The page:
The newly released ICAP project found its newest fan in UN environment who came in support of the world’s first cooling action plan. We take a closer look…
It’s no secret that the Indian summer is getting hotter and more unpredictable. Not only have average temperature and number of really hot days climbed,places hitherto considered comfortable are also making the switch to cooling options. Over 2,000 lives have been lost due to heat waves and irregular monsoons in just the past year. With economic growth and urbanization, this has meant a huge overall growth in cooling demand. The number of air conditioners in India is expected to rise from 15 million in 2011 to 240 million in 2030. Studies also suggest that the cost to the Indian economy due to lost productivity from extreme heat would exceed $450 billion by 2030.
Keeping this in mind, on world Ozone day (16th September) India became the world’s first country to release a draft called India Cooling Action Plan or ICAP. The Draft which was prepared by Ozone Cell of the MOEF was officially launched Dr. Harsh Vardhan on 9 Mar 2019. The plan aims at providing and using sustainable cooling technologies while keeping the ozone or other GHGs under permissible levels. It provides a 20-year perspective, with projections for cooling needs in 2037-38.
“The overarching goal of ICAP is to provide sustainable cooling and thermal comfort for all while securing environmental and socio-economic benefits for the society. This will also help in reducing both direct and indirect emissions.” said Dr. Vardhan.
A recent study from the UN’s Sustainable ‘Energy for All’ initiative puts India in the top nine countries at greatest risk from lack of access to cooling technology that also keeps food fresh, vaccines stable and children in education.
India Cooling Action Plan (ICAP)
ICAP addresses cooling requirement across sectors and lists out actions which can help reduce cooling demand. Its thrust is to look for synergies in actions for securing both environmental and socio-economic benefits. ICAP’s overarching goal is to provide sustainable cooling and thermal comfort for all while securing environmental and socio-economic benefits for the society. Goals suggested in ICAP are
- Reduce refrigerant demand by 25% to 30% by year 2037-38.
- Reduce cooling demand across sectors by 20% to 25 % by year 2037-38.
- Reduce cooling energy requirements by 25% to 40% by year 2037-38.
- Train and certify 100,000 servicing sector technicians by 2022-23, in synergy with Skill India Mission.
- Recognize cooling and related areas as thrust area of research under national science and technology programme to support development of technological solutions and encourage innovation challenges.
Broad objectives of ICAO include
- Assessment of cooling requirements across sectors in next 20 years and the associated refrigerant demand and energy use.
- Map the technologies available to cater the cooling requirement including passive interventions, refrigerant-based technologies and alternative technologies such as not-in-kind technologies.
- Suggest interventions in each sector to provide for sustainable cooling and thermal comfort for all. Focus on skilling of refrigeration and air-conditioning (RAC) service technicians.
- Develop R&D innovation ecosystem for indigenous development of alternative technologies.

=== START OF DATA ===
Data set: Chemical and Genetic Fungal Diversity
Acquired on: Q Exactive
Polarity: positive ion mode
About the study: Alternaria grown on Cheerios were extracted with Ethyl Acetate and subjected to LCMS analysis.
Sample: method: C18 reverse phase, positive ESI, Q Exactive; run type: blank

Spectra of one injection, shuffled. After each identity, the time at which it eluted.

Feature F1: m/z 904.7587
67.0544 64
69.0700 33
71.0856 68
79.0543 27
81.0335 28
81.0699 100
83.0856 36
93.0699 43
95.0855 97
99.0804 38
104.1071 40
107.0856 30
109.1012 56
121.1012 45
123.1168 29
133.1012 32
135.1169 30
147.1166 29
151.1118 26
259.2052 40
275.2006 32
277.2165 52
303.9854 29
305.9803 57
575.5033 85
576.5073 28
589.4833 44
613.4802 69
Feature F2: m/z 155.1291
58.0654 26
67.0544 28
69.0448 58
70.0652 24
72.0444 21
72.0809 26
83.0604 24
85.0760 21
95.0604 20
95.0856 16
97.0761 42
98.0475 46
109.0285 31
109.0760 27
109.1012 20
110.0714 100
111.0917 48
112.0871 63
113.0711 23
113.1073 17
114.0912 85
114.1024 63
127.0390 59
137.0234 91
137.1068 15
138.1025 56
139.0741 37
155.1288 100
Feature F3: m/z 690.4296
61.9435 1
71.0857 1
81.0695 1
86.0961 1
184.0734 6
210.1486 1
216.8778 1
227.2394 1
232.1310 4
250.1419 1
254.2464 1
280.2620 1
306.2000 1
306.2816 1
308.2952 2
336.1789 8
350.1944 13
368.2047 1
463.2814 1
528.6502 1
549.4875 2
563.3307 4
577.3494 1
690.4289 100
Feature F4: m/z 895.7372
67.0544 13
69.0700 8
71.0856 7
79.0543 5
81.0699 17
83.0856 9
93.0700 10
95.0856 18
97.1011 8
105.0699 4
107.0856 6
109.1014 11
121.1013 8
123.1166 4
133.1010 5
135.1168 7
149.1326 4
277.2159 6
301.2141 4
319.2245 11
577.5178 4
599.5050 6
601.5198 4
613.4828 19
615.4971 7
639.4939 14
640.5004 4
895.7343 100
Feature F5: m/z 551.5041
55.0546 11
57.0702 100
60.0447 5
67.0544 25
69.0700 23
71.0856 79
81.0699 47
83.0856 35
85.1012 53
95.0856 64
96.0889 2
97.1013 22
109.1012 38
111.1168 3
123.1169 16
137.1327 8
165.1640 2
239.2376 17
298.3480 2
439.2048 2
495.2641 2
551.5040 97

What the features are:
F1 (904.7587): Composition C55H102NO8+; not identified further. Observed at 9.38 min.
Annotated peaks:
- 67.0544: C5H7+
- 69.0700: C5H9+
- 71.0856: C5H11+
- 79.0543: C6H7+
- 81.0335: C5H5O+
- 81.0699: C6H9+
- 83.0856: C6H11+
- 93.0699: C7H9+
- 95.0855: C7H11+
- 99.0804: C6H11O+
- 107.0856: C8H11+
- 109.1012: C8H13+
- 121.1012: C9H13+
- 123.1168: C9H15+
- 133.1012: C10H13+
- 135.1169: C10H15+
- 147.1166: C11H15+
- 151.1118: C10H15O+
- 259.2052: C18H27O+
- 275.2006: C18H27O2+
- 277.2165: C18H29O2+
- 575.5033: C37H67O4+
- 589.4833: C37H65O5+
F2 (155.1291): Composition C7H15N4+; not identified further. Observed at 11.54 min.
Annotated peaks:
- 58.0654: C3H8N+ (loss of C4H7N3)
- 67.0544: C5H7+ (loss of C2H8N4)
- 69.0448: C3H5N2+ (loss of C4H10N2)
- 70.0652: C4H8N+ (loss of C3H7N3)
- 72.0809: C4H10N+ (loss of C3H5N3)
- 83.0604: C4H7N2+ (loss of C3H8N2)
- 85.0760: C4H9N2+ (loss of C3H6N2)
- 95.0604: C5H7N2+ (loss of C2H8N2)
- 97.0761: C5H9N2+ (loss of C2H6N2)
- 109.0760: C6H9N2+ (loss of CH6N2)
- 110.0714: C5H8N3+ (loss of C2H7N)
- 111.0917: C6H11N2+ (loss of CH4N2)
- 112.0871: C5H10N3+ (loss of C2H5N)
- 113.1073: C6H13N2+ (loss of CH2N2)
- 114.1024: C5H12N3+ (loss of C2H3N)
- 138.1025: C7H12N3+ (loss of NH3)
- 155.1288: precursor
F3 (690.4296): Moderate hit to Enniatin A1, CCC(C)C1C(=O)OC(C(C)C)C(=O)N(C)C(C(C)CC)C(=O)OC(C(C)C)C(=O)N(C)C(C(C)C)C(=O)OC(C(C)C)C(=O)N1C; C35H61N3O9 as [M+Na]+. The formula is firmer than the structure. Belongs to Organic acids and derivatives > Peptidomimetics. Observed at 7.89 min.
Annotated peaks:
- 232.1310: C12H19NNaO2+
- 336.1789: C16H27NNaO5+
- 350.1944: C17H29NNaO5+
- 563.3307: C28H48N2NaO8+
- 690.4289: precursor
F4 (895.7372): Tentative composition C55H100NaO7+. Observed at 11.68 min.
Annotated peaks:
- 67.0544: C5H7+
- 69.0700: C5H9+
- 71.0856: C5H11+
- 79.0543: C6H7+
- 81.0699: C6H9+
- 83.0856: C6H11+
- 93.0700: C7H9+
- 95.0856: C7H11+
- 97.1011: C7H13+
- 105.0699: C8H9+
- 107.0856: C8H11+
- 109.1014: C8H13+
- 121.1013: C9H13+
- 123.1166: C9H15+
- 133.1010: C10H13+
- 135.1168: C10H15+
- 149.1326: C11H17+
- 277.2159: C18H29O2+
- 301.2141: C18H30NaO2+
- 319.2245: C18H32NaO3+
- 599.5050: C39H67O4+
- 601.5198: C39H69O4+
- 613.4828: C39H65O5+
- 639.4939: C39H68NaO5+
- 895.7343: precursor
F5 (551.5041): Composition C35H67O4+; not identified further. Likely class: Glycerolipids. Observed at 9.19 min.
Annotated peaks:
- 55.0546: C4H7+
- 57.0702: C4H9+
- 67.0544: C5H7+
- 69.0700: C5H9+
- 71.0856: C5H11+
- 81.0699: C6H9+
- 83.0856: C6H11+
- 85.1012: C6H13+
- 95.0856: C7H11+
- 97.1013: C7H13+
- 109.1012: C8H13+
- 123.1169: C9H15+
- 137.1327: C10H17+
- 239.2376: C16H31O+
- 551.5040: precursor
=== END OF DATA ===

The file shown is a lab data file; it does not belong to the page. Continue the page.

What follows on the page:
While many environmental groups have been dismissive of the plan, many experts believe India’s plan is sensible and achievable. Benjamin Hickman, a UN Environment technical advisor based in India says, “This plan acknowledges head-on that Indian cooling demand will grow eightfold in 20 years and recommends a myriad of cross-cutting solutions that urgently need to be implemented and scaled up.”
Prioritizing Varied Cooling Solutions
ICAP breaks away from routine by not just focussing on efficiency but on various other solutions from Fans, unconventional cooling, building designs, and many others. Among the new technologies is district cooling—the distribution of cooling energy from a central plant to multiple buildings.
The Ministry of Environment, Forests and Climate Change is co-chair of the UN Environment-led District Energy in Cities Initiative, which is working with three pilot cities—Amaravati, Rajkot and Thane – in India to demonstrate these technologies. Three quarters of the buildings required for 2030 have yet to be built given the Smart City plan by the GoI, so there is a huge opportunity for new urban developments to use district cooling, which can be up to 50 percent more efficient than stand-alone solutions.
“UN Environment praises India’s leadership in being the first country to adopt a comprehensive plan for the cooling sector,” says Atul Bagai, Head of UN Environment’s India Country Office. “Singling cooling out is vital to scaling up and targeting action on what has for years been a silently growing environmental catastrophe, and India’s Cooling Action Plan should set the benchmark for other countries to follow. UN Environment stands ready to support India to achieve and surpass its targets.”
We cannot ignore the fact that these goals are huge, and there has been apprehensions, but having said that if the pilots in the three cities do function, the ICAP will have a rough template to work with. However, we want to add that the template should only work as an outline, and not underestimate the importance of customization. More often than not we have seen policy lethargy from the implementer side where after success, lack of creativity stymies a good plan. We hope the private sector and city architects will not allow the ideas to stagnate and come up with exclusive plans to address local problems and improve ease of living, working and functioning of new cities.